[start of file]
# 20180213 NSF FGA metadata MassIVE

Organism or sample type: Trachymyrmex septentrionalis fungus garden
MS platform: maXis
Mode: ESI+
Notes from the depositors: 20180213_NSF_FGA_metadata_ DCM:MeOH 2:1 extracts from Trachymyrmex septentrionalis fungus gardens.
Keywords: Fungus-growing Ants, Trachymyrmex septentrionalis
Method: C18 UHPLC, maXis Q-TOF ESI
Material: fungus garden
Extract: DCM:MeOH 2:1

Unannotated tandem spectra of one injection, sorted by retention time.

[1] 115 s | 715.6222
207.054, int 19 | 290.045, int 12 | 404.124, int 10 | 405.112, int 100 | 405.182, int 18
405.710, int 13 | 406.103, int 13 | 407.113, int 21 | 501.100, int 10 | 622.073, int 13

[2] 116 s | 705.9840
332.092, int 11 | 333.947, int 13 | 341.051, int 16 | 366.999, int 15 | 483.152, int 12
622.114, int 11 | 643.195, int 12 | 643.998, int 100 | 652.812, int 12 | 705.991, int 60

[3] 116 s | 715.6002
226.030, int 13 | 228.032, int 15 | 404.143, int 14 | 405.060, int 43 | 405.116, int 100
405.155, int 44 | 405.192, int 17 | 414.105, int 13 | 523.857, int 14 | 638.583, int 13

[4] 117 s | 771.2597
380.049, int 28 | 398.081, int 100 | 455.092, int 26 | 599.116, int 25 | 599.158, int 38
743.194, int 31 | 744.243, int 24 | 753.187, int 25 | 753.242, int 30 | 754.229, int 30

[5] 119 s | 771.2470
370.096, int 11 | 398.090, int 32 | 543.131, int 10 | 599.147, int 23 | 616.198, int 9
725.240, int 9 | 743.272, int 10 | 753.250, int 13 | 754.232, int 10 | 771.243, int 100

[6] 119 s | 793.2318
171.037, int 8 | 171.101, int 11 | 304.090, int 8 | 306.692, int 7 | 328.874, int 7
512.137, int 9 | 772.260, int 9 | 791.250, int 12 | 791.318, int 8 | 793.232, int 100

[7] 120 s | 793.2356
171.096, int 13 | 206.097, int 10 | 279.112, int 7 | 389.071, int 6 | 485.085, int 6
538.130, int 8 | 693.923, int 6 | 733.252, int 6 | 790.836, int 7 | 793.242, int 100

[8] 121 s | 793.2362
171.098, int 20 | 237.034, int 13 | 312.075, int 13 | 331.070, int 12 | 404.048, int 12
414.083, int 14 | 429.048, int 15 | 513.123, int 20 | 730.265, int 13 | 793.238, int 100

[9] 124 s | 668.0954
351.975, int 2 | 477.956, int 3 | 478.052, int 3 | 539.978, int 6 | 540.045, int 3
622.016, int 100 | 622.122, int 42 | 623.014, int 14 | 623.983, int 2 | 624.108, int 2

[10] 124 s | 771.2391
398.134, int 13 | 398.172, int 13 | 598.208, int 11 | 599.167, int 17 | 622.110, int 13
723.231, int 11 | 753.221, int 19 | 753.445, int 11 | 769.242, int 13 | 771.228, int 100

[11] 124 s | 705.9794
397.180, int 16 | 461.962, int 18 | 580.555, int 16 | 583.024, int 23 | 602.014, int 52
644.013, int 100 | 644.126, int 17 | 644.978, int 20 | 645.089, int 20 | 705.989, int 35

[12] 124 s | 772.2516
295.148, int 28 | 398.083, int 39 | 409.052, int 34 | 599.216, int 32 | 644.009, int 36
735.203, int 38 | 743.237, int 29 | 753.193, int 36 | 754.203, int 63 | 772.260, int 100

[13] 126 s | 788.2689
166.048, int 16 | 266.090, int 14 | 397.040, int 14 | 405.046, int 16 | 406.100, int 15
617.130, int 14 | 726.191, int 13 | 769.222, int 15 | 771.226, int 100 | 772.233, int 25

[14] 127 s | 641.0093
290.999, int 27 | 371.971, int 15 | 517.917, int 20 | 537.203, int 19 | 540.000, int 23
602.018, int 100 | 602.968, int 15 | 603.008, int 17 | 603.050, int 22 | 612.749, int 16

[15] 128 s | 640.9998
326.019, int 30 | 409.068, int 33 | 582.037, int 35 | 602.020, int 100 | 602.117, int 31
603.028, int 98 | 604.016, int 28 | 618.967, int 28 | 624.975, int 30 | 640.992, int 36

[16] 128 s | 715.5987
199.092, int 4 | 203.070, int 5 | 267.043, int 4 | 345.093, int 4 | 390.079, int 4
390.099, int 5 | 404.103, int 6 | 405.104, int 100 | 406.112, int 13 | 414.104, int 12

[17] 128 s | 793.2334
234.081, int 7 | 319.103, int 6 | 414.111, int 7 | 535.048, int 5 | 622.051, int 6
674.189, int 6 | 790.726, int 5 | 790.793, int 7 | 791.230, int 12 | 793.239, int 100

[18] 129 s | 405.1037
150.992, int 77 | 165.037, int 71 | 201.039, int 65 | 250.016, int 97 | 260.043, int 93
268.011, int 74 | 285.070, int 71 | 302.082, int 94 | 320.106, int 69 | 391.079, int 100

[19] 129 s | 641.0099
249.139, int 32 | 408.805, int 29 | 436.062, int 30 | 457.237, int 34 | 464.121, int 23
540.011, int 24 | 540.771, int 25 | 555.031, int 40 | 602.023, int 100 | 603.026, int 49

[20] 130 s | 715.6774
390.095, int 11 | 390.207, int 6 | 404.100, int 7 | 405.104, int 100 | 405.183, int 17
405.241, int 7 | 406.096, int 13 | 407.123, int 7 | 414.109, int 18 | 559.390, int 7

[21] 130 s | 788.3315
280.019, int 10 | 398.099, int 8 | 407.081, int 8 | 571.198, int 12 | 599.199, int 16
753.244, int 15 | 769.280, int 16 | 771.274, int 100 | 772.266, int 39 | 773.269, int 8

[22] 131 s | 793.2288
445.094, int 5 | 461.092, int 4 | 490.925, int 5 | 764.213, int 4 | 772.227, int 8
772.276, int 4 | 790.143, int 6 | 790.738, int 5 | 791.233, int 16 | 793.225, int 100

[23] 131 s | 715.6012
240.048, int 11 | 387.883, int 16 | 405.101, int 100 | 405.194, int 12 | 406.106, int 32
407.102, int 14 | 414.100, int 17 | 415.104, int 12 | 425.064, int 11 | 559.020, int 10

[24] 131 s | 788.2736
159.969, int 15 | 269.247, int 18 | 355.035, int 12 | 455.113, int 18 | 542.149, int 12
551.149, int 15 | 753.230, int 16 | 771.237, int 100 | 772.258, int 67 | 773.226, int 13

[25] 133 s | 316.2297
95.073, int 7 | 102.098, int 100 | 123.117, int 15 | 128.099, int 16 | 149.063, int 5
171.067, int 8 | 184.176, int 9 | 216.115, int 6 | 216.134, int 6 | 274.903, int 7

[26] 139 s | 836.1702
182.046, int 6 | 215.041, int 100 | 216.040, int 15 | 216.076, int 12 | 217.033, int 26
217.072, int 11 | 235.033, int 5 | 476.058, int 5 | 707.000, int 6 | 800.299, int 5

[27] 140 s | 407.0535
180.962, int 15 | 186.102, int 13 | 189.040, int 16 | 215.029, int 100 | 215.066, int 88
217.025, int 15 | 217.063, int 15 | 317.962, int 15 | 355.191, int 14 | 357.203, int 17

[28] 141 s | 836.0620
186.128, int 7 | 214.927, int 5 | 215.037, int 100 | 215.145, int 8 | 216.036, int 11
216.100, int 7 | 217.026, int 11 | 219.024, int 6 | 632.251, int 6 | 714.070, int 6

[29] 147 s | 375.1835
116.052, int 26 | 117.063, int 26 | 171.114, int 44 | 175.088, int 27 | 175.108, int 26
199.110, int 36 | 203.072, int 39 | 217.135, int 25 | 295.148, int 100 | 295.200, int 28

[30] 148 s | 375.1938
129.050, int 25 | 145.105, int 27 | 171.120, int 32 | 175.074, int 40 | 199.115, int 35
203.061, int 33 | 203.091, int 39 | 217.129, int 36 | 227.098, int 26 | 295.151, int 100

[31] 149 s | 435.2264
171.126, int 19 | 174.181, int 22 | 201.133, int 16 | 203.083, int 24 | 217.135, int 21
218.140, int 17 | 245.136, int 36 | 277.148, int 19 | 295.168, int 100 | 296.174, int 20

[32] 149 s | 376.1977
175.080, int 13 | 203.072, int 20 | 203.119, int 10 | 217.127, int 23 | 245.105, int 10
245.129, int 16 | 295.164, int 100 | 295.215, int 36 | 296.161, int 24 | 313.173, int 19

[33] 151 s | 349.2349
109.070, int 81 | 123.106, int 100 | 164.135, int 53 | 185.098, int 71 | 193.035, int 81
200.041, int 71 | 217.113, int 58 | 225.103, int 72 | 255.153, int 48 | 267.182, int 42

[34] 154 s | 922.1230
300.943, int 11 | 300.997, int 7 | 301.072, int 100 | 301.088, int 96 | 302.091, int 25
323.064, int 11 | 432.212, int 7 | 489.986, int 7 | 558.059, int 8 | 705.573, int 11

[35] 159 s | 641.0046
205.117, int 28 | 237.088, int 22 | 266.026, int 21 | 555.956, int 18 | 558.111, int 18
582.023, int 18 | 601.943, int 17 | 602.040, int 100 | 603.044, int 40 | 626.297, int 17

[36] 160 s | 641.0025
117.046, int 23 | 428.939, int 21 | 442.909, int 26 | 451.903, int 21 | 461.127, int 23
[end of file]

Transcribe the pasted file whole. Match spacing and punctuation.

# 20180213 NSF FGA metadata MassIVE

Organism or sample type: Trachymyrmex septentrionalis fungus garden
MS platform: maXis
Mode: ESI+
Notes from the depositors: 20180213_NSF_FGA_metadata_ DCM:MeOH 2:1 extracts from Trachymyrmex septentrionalis fungus gardens.
Keywords: Fungus-growing Ants, Trachymyrmex septentrionalis
Method: C18 UHPLC, maXis Q-TOF ESI
Material: fungus garden
Extract: DCM:MeOH 2:1

Unannotated tandem spectra of one injection, sorted by retention time.

[1] 115 s | 715.6222
207.054, int 19 | 290.045, int 12 | 404.124, int 10 | 405.112, int 100 | 405.182, int 18
405.710, int 13 | 406.103, int 13 | 407.113, int 21 | 501.100, int 10 | 622.073, int 13

[2] 116 s | 705.9840
332.092, int 11 | 333.947, int 13 | 341.051, int 16 | 366.999, int 15 | 483.152, int 12
622.114, int 11 | 643.195, int 12 | 643.998, int 100 | 652.812, int 12 | 705.991, int 60

[3] 116 s | 715.6002
226.030, int 13 | 228.032, int 15 | 404.143, int 14 | 405.060, int 43 | 405.116, int 100
405.155, int 44 | 405.192, int 17 | 414.105, int 13 | 523.857, int 14 | 638.583, int 13

[4] 117 s | 771.2597
380.049, int 28 | 398.081, int 100 | 455.092, int 26 | 599.116, int 25 | 599.158, int 38
743.194, int 31 | 744.243, int 24 | 753.187, int 25 | 753.242, int 30 | 754.229, int 30

[5] 119 s | 771.2470
370.096, int 11 | 398.090, int 32 | 543.131, int 10 | 599.147, int 23 | 616.198, int 9
725.240, int 9 | 743.272, int 10 | 753.250, int 13 | 754.232, int 10 | 771.243, int 100

[6] 119 s | 793.2318
171.037, int 8 | 171.101, int 11 | 304.090, int 8 | 306.692, int 7 | 328.874, int 7
512.137, int 9 | 772.260, int 9 | 791.250, int 12 | 791.318, int 8 | 793.232, int 100

[7] 120 s | 793.2356
171.096, int 13 | 206.097, int 10 | 279.112, int 7 | 389.071, int 6 | 485.085, int 6
538.130, int 8 | 693.923, int 6 | 733.252, int 6 | 790.836, int 7 | 793.242, int 100

[8] 121 s | 793.2362
171.098, int 20 | 237.034, int 13 | 312.075, int 13 | 331.070, int 12 | 404.048, int 12
414.083, int 14 | 429.048, int 15 | 513.123, int 20 | 730.265, int 13 | 793.238, int 100

[9] 124 s | 668.0954
351.975, int 2 | 477.956, int 3 | 478.052, int 3 | 539.978, int 6 | 540.045, int 3
622.016, int 100 | 622.122, int 42 | 623.014, int 14 | 623.983, int 2 | 624.108, int 2

[10] 124 s | 771.2391
398.134, int 13 | 398.172, int 13 | 598.208, int 11 | 599.167, int 17 | 622.110, int 13
723.231, int 11 | 753.221, int 19 | 753.445, int 11 | 769.242, int 13 | 771.228, int 100

[11] 124 s | 705.9794
397.180, int 16 | 461.962, int 18 | 580.555, int 16 | 583.024, int 23 | 602.014, int 52
644.013, int 100 | 644.126, int 17 | 644.978, int 20 | 645.089, int 20 | 705.989, int 35

[12] 124 s | 772.2516
295.148, int 28 | 398.083, int 39 | 409.052, int 34 | 599.216, int 32 | 644.009, int 36
735.203, int 38 | 743.237, int 29 | 753.193, int 36 | 754.203, int 63 | 772.260, int 100

[13] 126 s | 788.2689
166.048, int 16 | 266.090, int 14 | 397.040, int 14 | 405.046, int 16 | 406.100, int 15
617.130, int 14 | 726.191, int 13 | 769.222, int 15 | 771.226, int 100 | 772.233, int 25

[14] 127 s | 641.0093
290.999, int 27 | 371.971, int 15 | 517.917, int 20 | 537.203, int 19 | 540.000, int 23
602.018, int 100 | 602.968, int 15 | 603.008, int 17 | 603.050, int 22 | 612.749, int 16

[15] 128 s | 640.9998
326.019, int 30 | 409.068, int 33 | 582.037, int 35 | 602.020, int 100 | 602.117, int 31
603.028, int 98 | 604.016, int 28 | 618.967, int 28 | 624.975, int 30 | 640.992, int 36

[16] 128 s | 715.5987
199.092, int 4 | 203.070, int 5 | 267.043, int 4 | 345.093, int 4 | 390.079, int 4
390.099, int 5 | 404.103, int 6 | 405.104, int 100 | 406.112, int 13 | 414.104, int 12

[17] 128 s | 793.2334
234.081, int 7 | 319.103, int 6 | 414.111, int 7 | 535.048, int 5 | 622.051, int 6
674.189, int 6 | 790.726, int 5 | 790.793, int 7 | 791.230, int 12 | 793.239, int 100

[18] 129 s | 405.1037
150.992, int 77 | 165.037, int 71 | 201.039, int 65 | 250.016, int 97 | 260.043, int 93
268.011, int 74 | 285.070, int 71 | 302.082, int 94 | 320.106, int 69 | 391.079, int 100

[19] 129 s | 641.0099
249.139, int 32 | 408.805, int 29 | 436.062, int 30 | 457.237, int 34 | 464.121, int 23
540.011, int 24 | 540.771, int 25 | 555.031, int 40 | 602.023, int 100 | 603.026, int 49

[20] 130 s | 715.6774
390.095, int 11 | 390.207, int 6 | 404.100, int 7 | 405.104, int 100 | 405.183, int 17
405.241, int 7 | 406.096, int 13 | 407.123, int 7 | 414.109, int 18 | 559.390, int 7

[21] 130 s | 788.3315
280.019, int 10 | 398.099, int 8 | 407.081, int 8 | 571.198, int 12 | 599.199, int 16
753.244, int 15 | 769.280, int 16 | 771.274, int 100 | 772.266, int 39 | 773.269, int 8

[22] 131 s | 793.2288
445.094, int 5 | 461.092, int 4 | 490.925, int 5 | 764.213, int 4 | 772.227, int 8
772.276, int 4 | 790.143, int 6 | 790.738, int 5 | 791.233, int 16 | 793.225, int 100

[23] 131 s | 715.6012
240.048, int 11 | 387.883, int 16 | 405.101, int 100 | 405.194, int 12 | 406.106, int 32
407.102, int 14 | 414.100, int 17 | 415.104, int 12 | 425.064, int 11 | 559.020, int 10

[24] 131 s | 788.2736
159.969, int 15 | 269.247, int 18 | 355.035, int 12 | 455.113, int 18 | 542.149, int 12
551.149, int 15 | 753.230, int 16 | 771.237, int 100 | 772.258, int 67 | 773.226, int 13

[25] 133 s | 316.2297
95.073, int 7 | 102.098, int 100 | 123.117, int 15 | 128.099, int 16 | 149.063, int 5
171.067, int 8 | 184.176, int 9 | 216.115, int 6 | 216.134, int 6 | 274.903, int 7

[26] 139 s | 836.1702
182.046, int 6 | 215.041, int 100 | 216.040, int 15 | 216.076, int 12 | 217.033, int 26
217.072, int 11 | 235.033, int 5 | 476.058, int 5 | 707.000, int 6 | 800.299, int 5

[27] 140 s | 407.0535
180.962, int 15 | 186.102, int 13 | 189.040, int 16 | 215.029, int 100 | 215.066, int 88
217.025, int 15 | 217.063, int 15 | 317.962, int 15 | 355.191, int 14 | 357.203, int 17

[28] 141 s | 836.0620
186.128, int 7 | 214.927, int 5 | 215.037, int 100 | 215.145, int 8 | 216.036, int 11
216.100, int 7 | 217.026, int 11 | 219.024, int 6 | 632.251, int 6 | 714.070, int 6

[29] 147 s | 375.1835
116.052, int 26 | 117.063, int 26 | 171.114, int 44 | 175.088, int 27 | 175.108, int 26
199.110, int 36 | 203.072, int 39 | 217.135, int 25 | 295.148, int 100 | 295.200, int 28

[30] 148 s | 375.1938
129.050, int 25 | 145.105, int 27 | 171.120, int 32 | 175.074, int 40 | 199.115, int 35
203.061, int 33 | 203.091, int 39 | 217.129, int 36 | 227.098, int 26 | 295.151, int 100

[31] 149 s | 435.2264
171.126, int 19 | 174.181, int 22 | 201.133, int 16 | 203.083, int 24 | 217.135, int 21
218.140, int 17 | 245.136, int 36 | 277.148, int 19 | 295.168, int 100 | 296.174, int 20

[32] 149 s | 376.1977
175.080, int 13 | 203.072, int 20 | 203.119, int 10 | 217.127, int 23 | 245.105, int 10
245.129, int 16 | 295.164, int 100 | 295.215, int 36 | 296.161, int 24 | 313.173, int 19

[33] 151 s | 349.2349
109.070, int 81 | 123.106, int 100 | 164.135, int 53 | 185.098, int 71 | 193.035, int 81
200.041, int 71 | 217.113, int 58 | 225.103, int 72 | 255.153, int 48 | 267.182, int 42

[34] 154 s | 922.1230
300.943, int 11 | 300.997, int 7 | 301.072, int 100 | 301.088, int 96 | 302.091, int 25
323.064, int 11 | 432.212, int 7 | 489.986, int 7 | 558.059, int 8 | 705.573, int 11

[35] 159 s | 641.0046
205.117, int 28 | 237.088, int 22 | 266.026, int 21 | 555.956, int 18 | 558.111, int 18
582.023, int 18 | 601.943, int 17 | 602.040, int 100 | 603.044, int 40 | 626.297, int 17

[36] 160 s | 641.0025
117.046, int 23 | 428.939, int 21 | 442.909, int 26 | 451.903, int 21 | 461.127, int 23